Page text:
It’s worth, at this point, singling out two folks with whom we had an especially great time – Tim and Una. Tim is one of these aforementioned road pals we first met in 2008 at the Famous Spielgeltent in the Edinburgh Festival Fringe. He is possibly one of the best soundmen we’ve ever gotten to work with, and also a hilarious, erudite, and almost superhumanly positive person. He is also a talented fiddler and multi-instrumentalist with some great bands. We ran into him while boarding the ferry, and it was a great pleasure to reconnect and socialize with him. Tim had, as his assistant, a woman named Una from Belfast who proved to be equally fascinating in different ways. An astrophysicist, an acoustic music engineer, a squeeze boxer and harpist, and a grade-A shit-talker to boot. Combined, Tim and Una were a fabulous mobile sound team and a great duo with whom to kick it.
What else . . . I feel like I have to expel all of this from my brain before it disappears forever like a recent dream. If you’re curious, this is my current position in life.
Ah, I feel I must amend previous statements that I’ve made concerning the full Scottish/English/Irish breakfast. If you need a refresher, it’s:
- Baked Beans
- Tattie Scone/Potato Cake
- sometimes sauteed mushrooms
- sometimes a baked tomato
- black pudding/haggis
- and, in the case of the Shetland Islands, the newest edition to our meat obsession
This is a breakfast designed for the hard working laborer, not the slothful musician. But see, I’ve been thinking about it all wrong. For us laypeople, the full breakfast isn’t designed to be eaten upon waking in the morning, it’s designed to be eaten before going to bed in the morning. Two days in a row I stumbled with companions to the Harbor Cafe for breakfast and ate a week’s worth of salt, protein, grease and beans, then promptly walked to the lodging and passed out, more from exhaustion than any alcohol fueled blackout. And, each afternoon, I awoke refreshed, nay, powerful, all thanks to a meal that no sane person should ever consider eating. The scene on Tuesday morning, following the Final Fling on Monday night, was especially lively. The place was queued out the door with revelers, loudly cheering and hooting each time someone else’s number was called to pick up their breakfast (two exhausted and somewhat terrified women were cooking for this horde of famished and bleary Visigoths, and to them we extend the heartiest thanks imaginable). We were picking tunes in line and acting up in every way imaginable. I was number 83. When 84 was called before me, I began loudly lamenting the lack of proper counting and was shouted down with a hearty “in your face, 83! That’s the luck of the draw!” Which had us all cracking up. Maybe you had to be there . . .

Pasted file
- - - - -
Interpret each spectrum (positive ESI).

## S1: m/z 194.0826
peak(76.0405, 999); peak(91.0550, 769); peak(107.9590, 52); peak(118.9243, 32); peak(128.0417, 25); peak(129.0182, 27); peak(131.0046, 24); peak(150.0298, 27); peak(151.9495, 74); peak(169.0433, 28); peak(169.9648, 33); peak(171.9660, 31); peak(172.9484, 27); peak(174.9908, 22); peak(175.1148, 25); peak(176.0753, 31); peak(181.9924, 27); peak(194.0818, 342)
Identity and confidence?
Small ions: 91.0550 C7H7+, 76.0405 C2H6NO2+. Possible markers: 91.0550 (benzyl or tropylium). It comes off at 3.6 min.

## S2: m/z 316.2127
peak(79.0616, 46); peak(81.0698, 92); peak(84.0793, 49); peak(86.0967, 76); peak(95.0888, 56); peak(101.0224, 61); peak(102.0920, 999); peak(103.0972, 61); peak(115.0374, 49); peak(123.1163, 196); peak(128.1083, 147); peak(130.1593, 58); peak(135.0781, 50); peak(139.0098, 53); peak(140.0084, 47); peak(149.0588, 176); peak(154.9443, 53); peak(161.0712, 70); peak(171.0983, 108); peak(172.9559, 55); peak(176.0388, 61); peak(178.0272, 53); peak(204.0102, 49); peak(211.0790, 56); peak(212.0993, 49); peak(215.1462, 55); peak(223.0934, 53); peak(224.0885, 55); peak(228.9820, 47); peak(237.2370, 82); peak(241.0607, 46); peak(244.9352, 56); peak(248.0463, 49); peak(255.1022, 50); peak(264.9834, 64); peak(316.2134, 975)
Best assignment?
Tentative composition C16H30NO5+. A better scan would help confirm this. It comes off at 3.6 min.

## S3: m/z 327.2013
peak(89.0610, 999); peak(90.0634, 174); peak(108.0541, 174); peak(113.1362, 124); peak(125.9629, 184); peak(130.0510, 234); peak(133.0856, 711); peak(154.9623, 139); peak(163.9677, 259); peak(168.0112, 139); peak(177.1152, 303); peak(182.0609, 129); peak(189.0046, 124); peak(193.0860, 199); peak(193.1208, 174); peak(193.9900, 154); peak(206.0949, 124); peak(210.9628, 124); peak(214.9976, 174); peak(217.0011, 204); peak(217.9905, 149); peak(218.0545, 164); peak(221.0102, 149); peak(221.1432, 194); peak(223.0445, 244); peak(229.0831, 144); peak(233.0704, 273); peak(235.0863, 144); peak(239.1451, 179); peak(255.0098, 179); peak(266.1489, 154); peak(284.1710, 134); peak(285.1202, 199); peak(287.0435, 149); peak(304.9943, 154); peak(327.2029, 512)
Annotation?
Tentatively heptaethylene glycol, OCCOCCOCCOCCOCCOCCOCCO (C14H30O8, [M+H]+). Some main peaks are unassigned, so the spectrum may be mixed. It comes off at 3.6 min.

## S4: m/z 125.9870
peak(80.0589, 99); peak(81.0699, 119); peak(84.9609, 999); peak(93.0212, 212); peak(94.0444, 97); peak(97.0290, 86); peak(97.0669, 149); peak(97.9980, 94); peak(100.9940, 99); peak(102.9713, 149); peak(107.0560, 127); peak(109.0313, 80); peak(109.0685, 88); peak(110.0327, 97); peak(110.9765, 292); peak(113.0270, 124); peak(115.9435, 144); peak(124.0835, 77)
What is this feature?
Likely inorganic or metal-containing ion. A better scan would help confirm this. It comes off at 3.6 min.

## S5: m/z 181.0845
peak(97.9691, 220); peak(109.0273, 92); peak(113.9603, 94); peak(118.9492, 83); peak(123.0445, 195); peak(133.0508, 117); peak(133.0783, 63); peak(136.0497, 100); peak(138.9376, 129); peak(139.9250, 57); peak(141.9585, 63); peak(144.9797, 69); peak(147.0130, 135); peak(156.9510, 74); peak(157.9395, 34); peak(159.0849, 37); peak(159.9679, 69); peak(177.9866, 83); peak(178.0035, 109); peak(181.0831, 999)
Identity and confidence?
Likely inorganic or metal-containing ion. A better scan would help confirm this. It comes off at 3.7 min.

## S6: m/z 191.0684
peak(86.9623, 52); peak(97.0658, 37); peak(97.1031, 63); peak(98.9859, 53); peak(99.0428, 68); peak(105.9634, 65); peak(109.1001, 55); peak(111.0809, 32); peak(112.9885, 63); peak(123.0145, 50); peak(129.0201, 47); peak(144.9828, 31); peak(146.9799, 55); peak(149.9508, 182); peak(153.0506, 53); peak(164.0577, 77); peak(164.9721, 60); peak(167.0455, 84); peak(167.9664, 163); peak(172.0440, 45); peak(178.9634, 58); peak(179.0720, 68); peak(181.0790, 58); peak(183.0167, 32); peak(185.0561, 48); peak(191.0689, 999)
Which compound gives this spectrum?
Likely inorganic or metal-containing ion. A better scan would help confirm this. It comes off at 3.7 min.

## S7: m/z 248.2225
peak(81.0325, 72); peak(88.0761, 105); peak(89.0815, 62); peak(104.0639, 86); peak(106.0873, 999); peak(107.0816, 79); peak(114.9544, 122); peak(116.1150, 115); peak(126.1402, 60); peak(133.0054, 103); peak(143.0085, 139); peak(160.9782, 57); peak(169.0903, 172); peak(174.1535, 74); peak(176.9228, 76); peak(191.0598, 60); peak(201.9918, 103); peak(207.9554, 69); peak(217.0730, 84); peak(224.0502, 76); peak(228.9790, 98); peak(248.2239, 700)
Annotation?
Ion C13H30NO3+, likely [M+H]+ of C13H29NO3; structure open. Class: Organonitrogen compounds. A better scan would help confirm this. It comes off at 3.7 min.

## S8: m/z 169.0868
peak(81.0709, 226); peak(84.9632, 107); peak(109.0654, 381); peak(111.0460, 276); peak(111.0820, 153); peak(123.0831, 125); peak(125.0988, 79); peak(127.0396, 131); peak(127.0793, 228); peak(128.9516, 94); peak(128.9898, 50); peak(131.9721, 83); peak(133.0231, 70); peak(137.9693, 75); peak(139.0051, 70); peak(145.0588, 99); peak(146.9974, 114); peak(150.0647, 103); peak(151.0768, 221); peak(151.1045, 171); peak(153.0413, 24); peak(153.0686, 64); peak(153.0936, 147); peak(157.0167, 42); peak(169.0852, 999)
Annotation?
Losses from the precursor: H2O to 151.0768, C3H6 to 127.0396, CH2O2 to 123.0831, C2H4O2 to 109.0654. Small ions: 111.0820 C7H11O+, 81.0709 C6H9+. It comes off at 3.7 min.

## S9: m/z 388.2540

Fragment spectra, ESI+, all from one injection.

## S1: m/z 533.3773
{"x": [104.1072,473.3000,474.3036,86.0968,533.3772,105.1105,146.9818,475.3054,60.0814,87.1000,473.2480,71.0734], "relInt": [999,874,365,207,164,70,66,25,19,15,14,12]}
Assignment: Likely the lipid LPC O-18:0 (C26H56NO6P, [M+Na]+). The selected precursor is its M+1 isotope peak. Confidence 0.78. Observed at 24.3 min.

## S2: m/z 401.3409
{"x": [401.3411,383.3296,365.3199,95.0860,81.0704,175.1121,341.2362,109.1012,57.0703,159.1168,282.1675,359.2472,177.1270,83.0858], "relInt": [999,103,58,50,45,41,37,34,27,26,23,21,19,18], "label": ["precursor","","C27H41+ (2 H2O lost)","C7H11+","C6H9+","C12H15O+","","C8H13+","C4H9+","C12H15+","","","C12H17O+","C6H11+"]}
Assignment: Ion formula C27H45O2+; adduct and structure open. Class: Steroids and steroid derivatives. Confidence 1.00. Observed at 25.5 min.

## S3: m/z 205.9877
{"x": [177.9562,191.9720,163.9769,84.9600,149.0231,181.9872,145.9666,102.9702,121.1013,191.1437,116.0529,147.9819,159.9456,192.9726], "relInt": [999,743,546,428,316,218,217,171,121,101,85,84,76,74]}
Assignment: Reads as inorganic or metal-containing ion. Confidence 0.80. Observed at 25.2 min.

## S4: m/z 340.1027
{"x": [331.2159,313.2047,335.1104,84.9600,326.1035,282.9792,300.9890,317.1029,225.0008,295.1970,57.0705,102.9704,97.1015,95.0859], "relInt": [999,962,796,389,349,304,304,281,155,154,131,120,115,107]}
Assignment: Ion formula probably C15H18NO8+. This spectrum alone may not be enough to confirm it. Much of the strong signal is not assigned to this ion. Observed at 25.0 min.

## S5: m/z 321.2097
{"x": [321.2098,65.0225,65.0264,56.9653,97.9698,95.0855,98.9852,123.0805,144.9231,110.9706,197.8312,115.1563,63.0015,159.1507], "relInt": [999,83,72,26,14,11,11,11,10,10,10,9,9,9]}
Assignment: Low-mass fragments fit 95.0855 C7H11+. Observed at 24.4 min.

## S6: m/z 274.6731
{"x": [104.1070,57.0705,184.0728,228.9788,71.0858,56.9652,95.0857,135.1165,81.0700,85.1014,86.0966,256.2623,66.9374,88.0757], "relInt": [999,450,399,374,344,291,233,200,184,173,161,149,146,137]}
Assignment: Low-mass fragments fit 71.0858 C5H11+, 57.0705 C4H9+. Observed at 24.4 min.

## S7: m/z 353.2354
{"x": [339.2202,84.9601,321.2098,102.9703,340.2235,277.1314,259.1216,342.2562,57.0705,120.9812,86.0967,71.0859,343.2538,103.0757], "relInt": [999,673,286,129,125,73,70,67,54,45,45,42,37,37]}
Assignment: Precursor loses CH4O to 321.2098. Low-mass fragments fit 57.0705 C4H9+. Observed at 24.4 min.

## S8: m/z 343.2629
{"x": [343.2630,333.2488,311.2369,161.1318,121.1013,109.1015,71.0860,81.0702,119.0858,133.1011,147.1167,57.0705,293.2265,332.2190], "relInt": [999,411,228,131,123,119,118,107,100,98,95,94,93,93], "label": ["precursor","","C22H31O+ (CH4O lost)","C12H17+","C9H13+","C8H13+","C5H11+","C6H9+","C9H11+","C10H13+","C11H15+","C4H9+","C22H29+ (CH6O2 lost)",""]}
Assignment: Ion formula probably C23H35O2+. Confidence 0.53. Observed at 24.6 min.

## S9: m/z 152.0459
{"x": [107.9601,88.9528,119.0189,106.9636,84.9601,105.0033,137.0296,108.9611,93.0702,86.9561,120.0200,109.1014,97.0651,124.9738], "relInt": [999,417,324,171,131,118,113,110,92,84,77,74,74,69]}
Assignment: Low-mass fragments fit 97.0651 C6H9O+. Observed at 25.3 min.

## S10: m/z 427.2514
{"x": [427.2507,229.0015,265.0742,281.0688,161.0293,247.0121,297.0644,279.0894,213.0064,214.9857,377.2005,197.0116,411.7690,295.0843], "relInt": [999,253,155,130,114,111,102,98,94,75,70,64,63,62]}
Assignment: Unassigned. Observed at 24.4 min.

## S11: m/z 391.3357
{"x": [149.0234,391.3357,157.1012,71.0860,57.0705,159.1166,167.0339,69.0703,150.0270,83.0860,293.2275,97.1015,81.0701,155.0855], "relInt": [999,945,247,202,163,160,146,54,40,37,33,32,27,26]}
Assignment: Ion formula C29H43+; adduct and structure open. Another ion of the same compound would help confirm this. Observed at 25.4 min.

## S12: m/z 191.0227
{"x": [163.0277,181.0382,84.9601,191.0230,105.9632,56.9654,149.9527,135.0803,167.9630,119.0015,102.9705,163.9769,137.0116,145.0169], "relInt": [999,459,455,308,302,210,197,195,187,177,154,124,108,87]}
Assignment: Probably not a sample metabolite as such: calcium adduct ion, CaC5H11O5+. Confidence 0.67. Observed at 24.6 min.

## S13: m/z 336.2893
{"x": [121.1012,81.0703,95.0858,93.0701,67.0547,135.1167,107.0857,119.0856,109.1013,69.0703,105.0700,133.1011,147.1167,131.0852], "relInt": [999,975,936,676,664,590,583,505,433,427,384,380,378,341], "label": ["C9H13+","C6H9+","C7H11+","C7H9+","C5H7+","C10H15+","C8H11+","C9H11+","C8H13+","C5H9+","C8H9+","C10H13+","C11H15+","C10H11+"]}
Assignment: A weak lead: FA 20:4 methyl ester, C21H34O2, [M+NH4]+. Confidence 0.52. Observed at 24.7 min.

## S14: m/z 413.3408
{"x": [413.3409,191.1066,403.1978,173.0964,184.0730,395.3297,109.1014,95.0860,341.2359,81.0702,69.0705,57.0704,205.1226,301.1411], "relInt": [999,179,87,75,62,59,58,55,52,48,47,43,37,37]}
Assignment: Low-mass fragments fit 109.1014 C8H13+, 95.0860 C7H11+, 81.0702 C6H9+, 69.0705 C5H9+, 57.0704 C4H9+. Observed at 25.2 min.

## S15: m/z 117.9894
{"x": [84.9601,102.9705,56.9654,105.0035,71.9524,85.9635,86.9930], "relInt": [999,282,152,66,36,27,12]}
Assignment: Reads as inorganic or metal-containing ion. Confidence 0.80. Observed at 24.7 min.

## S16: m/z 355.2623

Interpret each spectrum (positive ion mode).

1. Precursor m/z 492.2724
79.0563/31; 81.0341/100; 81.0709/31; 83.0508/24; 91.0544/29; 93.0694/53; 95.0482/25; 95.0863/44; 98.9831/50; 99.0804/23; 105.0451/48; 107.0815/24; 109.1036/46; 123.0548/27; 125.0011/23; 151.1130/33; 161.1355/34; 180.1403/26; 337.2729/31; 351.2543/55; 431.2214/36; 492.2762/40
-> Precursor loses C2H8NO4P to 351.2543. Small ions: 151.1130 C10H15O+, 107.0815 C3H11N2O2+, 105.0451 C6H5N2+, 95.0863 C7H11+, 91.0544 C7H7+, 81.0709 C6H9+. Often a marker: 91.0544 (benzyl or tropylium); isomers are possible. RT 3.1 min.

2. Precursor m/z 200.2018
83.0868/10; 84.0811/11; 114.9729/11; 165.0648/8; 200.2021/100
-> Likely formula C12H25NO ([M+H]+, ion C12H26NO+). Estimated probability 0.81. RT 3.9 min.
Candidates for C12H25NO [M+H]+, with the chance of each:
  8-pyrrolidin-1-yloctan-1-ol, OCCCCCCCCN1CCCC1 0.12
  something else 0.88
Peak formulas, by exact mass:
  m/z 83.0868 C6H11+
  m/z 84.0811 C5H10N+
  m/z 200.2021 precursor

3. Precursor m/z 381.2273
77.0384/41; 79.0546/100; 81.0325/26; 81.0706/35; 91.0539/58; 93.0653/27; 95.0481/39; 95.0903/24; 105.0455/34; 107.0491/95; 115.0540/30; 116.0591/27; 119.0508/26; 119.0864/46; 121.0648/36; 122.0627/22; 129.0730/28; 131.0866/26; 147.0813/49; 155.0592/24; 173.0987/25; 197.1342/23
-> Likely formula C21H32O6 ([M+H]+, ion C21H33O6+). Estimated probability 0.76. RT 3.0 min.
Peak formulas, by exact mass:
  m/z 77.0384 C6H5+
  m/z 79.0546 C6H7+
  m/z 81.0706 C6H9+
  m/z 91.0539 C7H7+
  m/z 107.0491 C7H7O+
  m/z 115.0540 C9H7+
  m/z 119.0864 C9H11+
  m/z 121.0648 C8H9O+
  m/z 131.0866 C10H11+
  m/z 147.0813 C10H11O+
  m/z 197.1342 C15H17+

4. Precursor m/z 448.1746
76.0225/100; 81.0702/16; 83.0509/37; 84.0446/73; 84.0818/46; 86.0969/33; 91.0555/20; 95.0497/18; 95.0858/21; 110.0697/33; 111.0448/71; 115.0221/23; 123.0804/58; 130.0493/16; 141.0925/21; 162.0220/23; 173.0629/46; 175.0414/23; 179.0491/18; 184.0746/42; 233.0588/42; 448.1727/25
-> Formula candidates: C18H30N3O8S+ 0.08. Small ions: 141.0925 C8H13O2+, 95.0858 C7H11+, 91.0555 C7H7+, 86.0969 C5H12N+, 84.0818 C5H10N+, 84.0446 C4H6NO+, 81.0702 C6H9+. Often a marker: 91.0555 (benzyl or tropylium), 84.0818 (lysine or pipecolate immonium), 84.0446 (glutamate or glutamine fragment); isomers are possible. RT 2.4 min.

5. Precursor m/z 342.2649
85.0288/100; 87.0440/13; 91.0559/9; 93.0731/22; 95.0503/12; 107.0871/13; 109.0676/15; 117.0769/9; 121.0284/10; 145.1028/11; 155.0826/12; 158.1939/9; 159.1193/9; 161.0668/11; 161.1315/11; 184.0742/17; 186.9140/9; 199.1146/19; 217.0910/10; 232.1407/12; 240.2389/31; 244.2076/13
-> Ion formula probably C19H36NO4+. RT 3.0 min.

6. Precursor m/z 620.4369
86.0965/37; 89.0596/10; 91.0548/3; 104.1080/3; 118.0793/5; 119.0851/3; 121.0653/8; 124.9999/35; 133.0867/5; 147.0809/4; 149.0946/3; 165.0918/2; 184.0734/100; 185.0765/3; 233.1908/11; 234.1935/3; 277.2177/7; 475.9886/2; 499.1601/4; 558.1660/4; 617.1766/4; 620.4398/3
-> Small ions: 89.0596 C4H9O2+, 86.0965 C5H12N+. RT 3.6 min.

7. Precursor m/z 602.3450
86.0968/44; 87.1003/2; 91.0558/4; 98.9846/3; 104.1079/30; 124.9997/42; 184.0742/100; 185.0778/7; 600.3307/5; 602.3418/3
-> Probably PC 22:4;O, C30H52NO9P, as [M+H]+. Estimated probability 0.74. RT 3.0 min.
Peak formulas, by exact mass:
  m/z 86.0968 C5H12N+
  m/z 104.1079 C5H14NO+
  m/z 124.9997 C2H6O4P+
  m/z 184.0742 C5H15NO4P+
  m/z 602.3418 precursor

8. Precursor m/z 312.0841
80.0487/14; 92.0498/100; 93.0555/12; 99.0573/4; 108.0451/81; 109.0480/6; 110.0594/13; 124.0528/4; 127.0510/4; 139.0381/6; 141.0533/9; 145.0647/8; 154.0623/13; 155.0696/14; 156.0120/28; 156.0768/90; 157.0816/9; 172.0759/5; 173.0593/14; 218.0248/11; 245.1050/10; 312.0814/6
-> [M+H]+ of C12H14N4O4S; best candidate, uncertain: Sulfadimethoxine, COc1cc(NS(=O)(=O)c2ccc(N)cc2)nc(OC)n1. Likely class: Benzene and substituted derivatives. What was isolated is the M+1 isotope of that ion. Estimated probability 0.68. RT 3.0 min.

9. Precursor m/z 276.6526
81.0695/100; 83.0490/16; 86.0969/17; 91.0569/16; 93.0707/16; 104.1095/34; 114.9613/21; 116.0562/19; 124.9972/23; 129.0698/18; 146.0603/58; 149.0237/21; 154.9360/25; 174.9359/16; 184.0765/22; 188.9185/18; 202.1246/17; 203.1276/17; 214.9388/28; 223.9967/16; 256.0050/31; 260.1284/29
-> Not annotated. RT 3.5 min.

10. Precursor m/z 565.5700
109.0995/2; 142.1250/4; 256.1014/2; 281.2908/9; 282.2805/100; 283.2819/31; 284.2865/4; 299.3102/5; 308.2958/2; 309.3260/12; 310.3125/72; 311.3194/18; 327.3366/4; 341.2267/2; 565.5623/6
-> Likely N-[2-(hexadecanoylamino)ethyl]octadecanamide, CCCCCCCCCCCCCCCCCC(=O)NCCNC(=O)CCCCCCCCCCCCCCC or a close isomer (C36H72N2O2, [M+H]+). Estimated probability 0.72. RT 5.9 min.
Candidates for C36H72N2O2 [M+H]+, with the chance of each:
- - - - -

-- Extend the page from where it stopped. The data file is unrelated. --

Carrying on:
Shetland Phrases that we learned:
- Greth – “A piss,” i.e. getting drunk.
- Muckle – big; as in, “I had a muckle greth last night! Oh my head!”
- Peerie – small
- Ett a yun – eat up!
- Tooms – thumbs
And now we are traveling home: a somewhat harrowing ferry ride through a Force 8 gale, a flight from Aberdeen to Heathrow, and now we are somewhere over the Atlantic. It’s amazing how 6 days can seem like 100 years. Sometimes quality time whizzes past, but in this case, we were able to soak up every moment in its fullest, and we can only hope that we get the opportunity to return again.
Oh, wait, how could I forget. ED AND GRAHAM RODE PONIES!! Followers of our FaceSpace page may know that we were seeing ponies. In fact, there were two ponies (named Disney and Rover, we came to find out) that we walked past daily. Anyway, on one of his morning walks home, Ed was able to befriend and hop onto Rover, the brown one. He later regaled us with this tale, and was, of course, not believed in the slightest. However, Graham then reenacted the moment and got photographic evidence to back his claim! Never let it be said that we are not wild adventurers, folks. We have the Viking blood, coursing through our besotted and greasy veins. Is that the second time I said “besotted?” Well, there’s probably a reason for that.
Other moments/thoughts of note:
- Ed swapped clothing with Lisa, one of the festival organizers, somewhat late in the night on Saturday. This led to him wearing a full out bridesmaid gown on stage during the Final Fling